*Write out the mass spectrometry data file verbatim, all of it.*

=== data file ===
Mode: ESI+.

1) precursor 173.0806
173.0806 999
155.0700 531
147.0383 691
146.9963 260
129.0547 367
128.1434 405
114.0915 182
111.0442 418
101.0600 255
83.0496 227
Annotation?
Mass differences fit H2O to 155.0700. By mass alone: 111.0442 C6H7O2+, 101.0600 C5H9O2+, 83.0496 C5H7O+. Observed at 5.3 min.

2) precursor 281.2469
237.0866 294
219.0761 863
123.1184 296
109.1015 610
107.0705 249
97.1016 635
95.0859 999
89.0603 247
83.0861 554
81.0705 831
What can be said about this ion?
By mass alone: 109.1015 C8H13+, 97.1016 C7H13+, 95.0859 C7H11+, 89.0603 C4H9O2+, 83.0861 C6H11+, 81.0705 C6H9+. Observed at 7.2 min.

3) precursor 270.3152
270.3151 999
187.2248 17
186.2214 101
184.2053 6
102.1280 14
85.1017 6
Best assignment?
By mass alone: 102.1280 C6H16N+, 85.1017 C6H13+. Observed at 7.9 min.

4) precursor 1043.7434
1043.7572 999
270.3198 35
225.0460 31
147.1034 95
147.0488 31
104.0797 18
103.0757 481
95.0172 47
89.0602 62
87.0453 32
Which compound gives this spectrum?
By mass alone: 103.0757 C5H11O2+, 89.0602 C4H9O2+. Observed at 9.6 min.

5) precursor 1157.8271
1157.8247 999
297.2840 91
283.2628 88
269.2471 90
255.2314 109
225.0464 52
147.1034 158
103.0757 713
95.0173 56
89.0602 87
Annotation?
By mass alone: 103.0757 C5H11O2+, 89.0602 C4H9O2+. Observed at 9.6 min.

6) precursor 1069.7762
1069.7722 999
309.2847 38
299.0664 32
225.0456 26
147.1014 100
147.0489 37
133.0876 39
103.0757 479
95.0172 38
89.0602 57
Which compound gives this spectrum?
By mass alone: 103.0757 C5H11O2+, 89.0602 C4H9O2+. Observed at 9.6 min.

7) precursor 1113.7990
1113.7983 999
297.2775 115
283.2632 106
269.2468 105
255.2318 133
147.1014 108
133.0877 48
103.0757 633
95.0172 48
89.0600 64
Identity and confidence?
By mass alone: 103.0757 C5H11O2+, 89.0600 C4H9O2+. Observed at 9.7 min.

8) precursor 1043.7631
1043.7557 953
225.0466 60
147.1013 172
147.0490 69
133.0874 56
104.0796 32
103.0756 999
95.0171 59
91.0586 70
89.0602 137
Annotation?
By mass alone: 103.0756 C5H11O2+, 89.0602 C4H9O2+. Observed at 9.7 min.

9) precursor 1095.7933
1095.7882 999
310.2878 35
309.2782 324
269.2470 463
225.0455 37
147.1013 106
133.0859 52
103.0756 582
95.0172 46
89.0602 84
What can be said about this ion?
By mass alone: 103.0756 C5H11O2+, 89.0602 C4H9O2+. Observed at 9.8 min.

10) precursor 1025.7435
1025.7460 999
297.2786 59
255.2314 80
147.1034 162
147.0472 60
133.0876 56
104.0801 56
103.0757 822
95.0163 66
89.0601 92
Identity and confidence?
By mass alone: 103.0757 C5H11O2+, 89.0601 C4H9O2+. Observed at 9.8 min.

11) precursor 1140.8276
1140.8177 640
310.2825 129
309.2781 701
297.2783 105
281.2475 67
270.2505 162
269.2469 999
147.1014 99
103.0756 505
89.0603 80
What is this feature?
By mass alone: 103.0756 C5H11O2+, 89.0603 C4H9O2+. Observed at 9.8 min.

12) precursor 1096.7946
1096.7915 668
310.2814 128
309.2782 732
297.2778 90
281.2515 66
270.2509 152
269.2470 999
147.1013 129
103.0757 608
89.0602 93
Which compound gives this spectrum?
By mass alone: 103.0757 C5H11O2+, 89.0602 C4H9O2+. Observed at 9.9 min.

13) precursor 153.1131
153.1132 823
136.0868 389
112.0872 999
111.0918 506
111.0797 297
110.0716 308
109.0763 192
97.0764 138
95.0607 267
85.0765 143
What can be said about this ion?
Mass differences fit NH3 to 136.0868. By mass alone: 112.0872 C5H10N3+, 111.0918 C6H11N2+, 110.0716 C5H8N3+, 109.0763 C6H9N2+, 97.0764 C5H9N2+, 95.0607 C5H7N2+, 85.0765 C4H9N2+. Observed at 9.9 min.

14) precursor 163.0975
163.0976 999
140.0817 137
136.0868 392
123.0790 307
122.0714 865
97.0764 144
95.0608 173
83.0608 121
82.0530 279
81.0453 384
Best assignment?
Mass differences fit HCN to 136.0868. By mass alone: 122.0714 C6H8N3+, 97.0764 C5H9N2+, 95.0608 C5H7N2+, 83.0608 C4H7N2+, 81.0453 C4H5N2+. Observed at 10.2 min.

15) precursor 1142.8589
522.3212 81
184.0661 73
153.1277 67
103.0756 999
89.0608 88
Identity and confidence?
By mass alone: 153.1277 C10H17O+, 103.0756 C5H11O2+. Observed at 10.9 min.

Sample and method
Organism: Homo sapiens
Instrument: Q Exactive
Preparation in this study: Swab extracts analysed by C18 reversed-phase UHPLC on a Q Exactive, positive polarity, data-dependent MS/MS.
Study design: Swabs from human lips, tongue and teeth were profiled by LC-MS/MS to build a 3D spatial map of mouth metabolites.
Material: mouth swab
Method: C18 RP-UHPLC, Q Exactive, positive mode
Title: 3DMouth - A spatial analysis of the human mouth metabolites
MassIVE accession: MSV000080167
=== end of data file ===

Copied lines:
Mode: ESI+.

1) precursor 173.0806
173.0806 999
155.0700 531
147.0383 691
146.9963 260
129.0547 367
128.1434 405
114.0915 182
111.0442 418
101.0600 255
83.0496 227
Annotation?
Mass differences fit H2O to 155.0700. By mass alone: 111.0442 C6H7O2+, 101.0600 C5H9O2+, 83.0496 C5H7O+. Observed at 5.3 min.

2) precursor 281.2469
237.0866 294
219.0761 863
123.1184 296
109.1015 610
107.0705 249
97.1016 635
95.0859 999
89.0603 247
83.0861 554
81.0705 831
What can be said about this ion?
By mass alone: 109.1015 C8H13+, 97.1016 C7H13+, 95.0859 C7H11+, 89.0603 C4H9O2+, 83.0861 C6H11+, 81.0705 C6H9+. Observed at 7.2 min.

3) precursor 270.3152
270.3151 999
187.2248 17
186.2214 101
184.2053 6
102.1280 14
85.1017 6
Best assignment?
By mass alone: 102.1280 C6H16N+, 85.1017 C6H13+. Observed at 7.9 min.

4) precursor 1043.7434
1043.7572 999
270.3198 35
225.0460 31
147.1034 95
147.0488 31
104.0797 18
103.0757 481
95.0172 47
89.0602 62
87.0453 32
Which compound gives this spectrum?
By mass alone: 103.0757 C5H11O2+, 89.0602 C4H9O2+. Observed at 9.6 min.

5) precursor 1157.8271
1157.8247 999
297.2840 91
283.2628 88
269.2471 90
255.2314 109
225.0464 52
147.1034 158
103.0757 713
95.0173 56
89.0602 87
Annotation?
By mass alone: 103.0757 C5H11O2+, 89.0602 C4H9O2+. Observed at 9.6 min.

6) precursor 1069.7762
1069.7722 999
309.2847 38
299.0664 32
225.0456 26
147.1014 100
147.0489 37
133.0876 39
103.0757 479
95.0172 38
89.0602 57
Which compound gives this spectrum?
By mass alone: 103.0757 C5H11O2+, 89.0602 C4H9O2+. Observed at 9.6 min.

7) precursor 1113.7990
1113.7983 999
297.2775 115
283.2632 106
269.2468 105
255.2318 133
147.1014 108
133.0877 48
103.0757 633
95.0172 48
89.0600 64
Identity and confidence?
By mass alone: 103.0757 C5H11O2+, 89.0600 C4H9O2+. Observed at 9.7 min.

8) precursor 1043.7631
1043.7557 953
225.0466 60
147.1013 172
147.0490 69
133.0874 56
104.0796 32
103.0756 999
95.0171 59
91.0586 70
89.0602 137
Annotation?
By mass alone: 103.0756 C5H11O2+, 89.0602 C4H9O2+. Observed at 9.7 min.

9) precursor 1095.7933
1095.7882 999
310.2878 35
309.2782 324
269.2470 463
225.0455 37
147.1013 106
133.0859 52
103.0756 582
95.0172 46
89.0602 84
What can be said about this ion?
By mass alone: 103.0756 C5H11O2+, 89.0602 C4H9O2+. Observed at 9.8 min.

10) precursor 1025.7435
1025.7460 999
297.2786 59
255.2314 80
147.1034 162
147.0472 60
133.0876 56
104.0801 56
103.0757 822
95.0163 66
89.0601 92
Identity and confidence?
By mass alone: 103.0757 C5H11O2+, 89.0601 C4H9O2+. Observed at 9.8 min.

11) precursor 1140.8276
1140.8177 640
310.2825 129
309.2781 701
297.2783 105
281.2475 67
270.2505 162
269.2469 999
147.1014 99
103.0756 505
89.0603 80
What is this feature?
By mass alone: 103.0756 C5H11O2+, 89.0603 C4H9O2+. Observed at 9.8 min.

12) precursor 1096.7946
1096.7915 668
310.2814 128
309.2782 732
297.2778 90
281.2515 66
270.2509 152
269.2470 999
147.1013 129
103.0757 608
89.0602 93
Which compound gives this spectrum?
By mass alone: 103.0757 C5H11O2+, 89.0602 C4H9O2+. Observed at 9.9 min.

13) precursor 153.1131
153.1132 823
136.0868 389
112.0872 999
111.0918 506
111.0797 297
110.0716 308
109.0763 192
97.0764 138
95.0607 267
85.0765 143
What can be said about this ion?
Mass differences fit NH3 to 136.0868. By mass alone: 112.0872 C5H10N3+, 111.0918 C6H11N2+, 110.0716 C5H8N3+, 109.0763 C6H9N2+, 97.0764 C5H9N2+, 95.0607 C5H7N2+, 85.0765 C4H9N2+. Observed at 9.9 min.

14) precursor 163.0975
163.0976 999
140.0817 137
136.0868 392
123.0790 307
122.0714 865
97.0764 144
95.0608 173
83.0608 121
82.0530 279
81.0453 384
Best assignment?
Mass differences fit HCN to 136.0868. By mass alone: 122.0714 C6H8N3+, 97.0764 C5H9N2+, 95.0608 C5H7N2+, 83.0608 C4H7N2+, 81.0453 C4H5N2+. Observed at 10.2 min.

15) precursor 1142.8589
522.3212 81
184.0661 73
153.1277 67
103.0756 999
89.0608 88
Identity and confidence?
By mass alone: 153.1277 C10H17O+, 103.0756 C5H11O2+. Observed at 10.9 min.

Sample and method
Organism: Homo sapiens
Instrument: Q Exactive
Preparation in this study: Swab extracts analysed by C18 reversed-phase UHPLC on a Q Exactive, positive polarity, data-dependent MS/MS.
Study design: Swabs from human lips, tongue and teeth were profiled by LC-MS/MS to build a 3D spatial map of mouth metabolites.
Material: mouth swab
Method: C18 RP-UHPLC, Q Exactive, positive mode
Title: 3DMouth - A spatial analysis of the human mouth metabolites
MassIVE accession: MSV000080167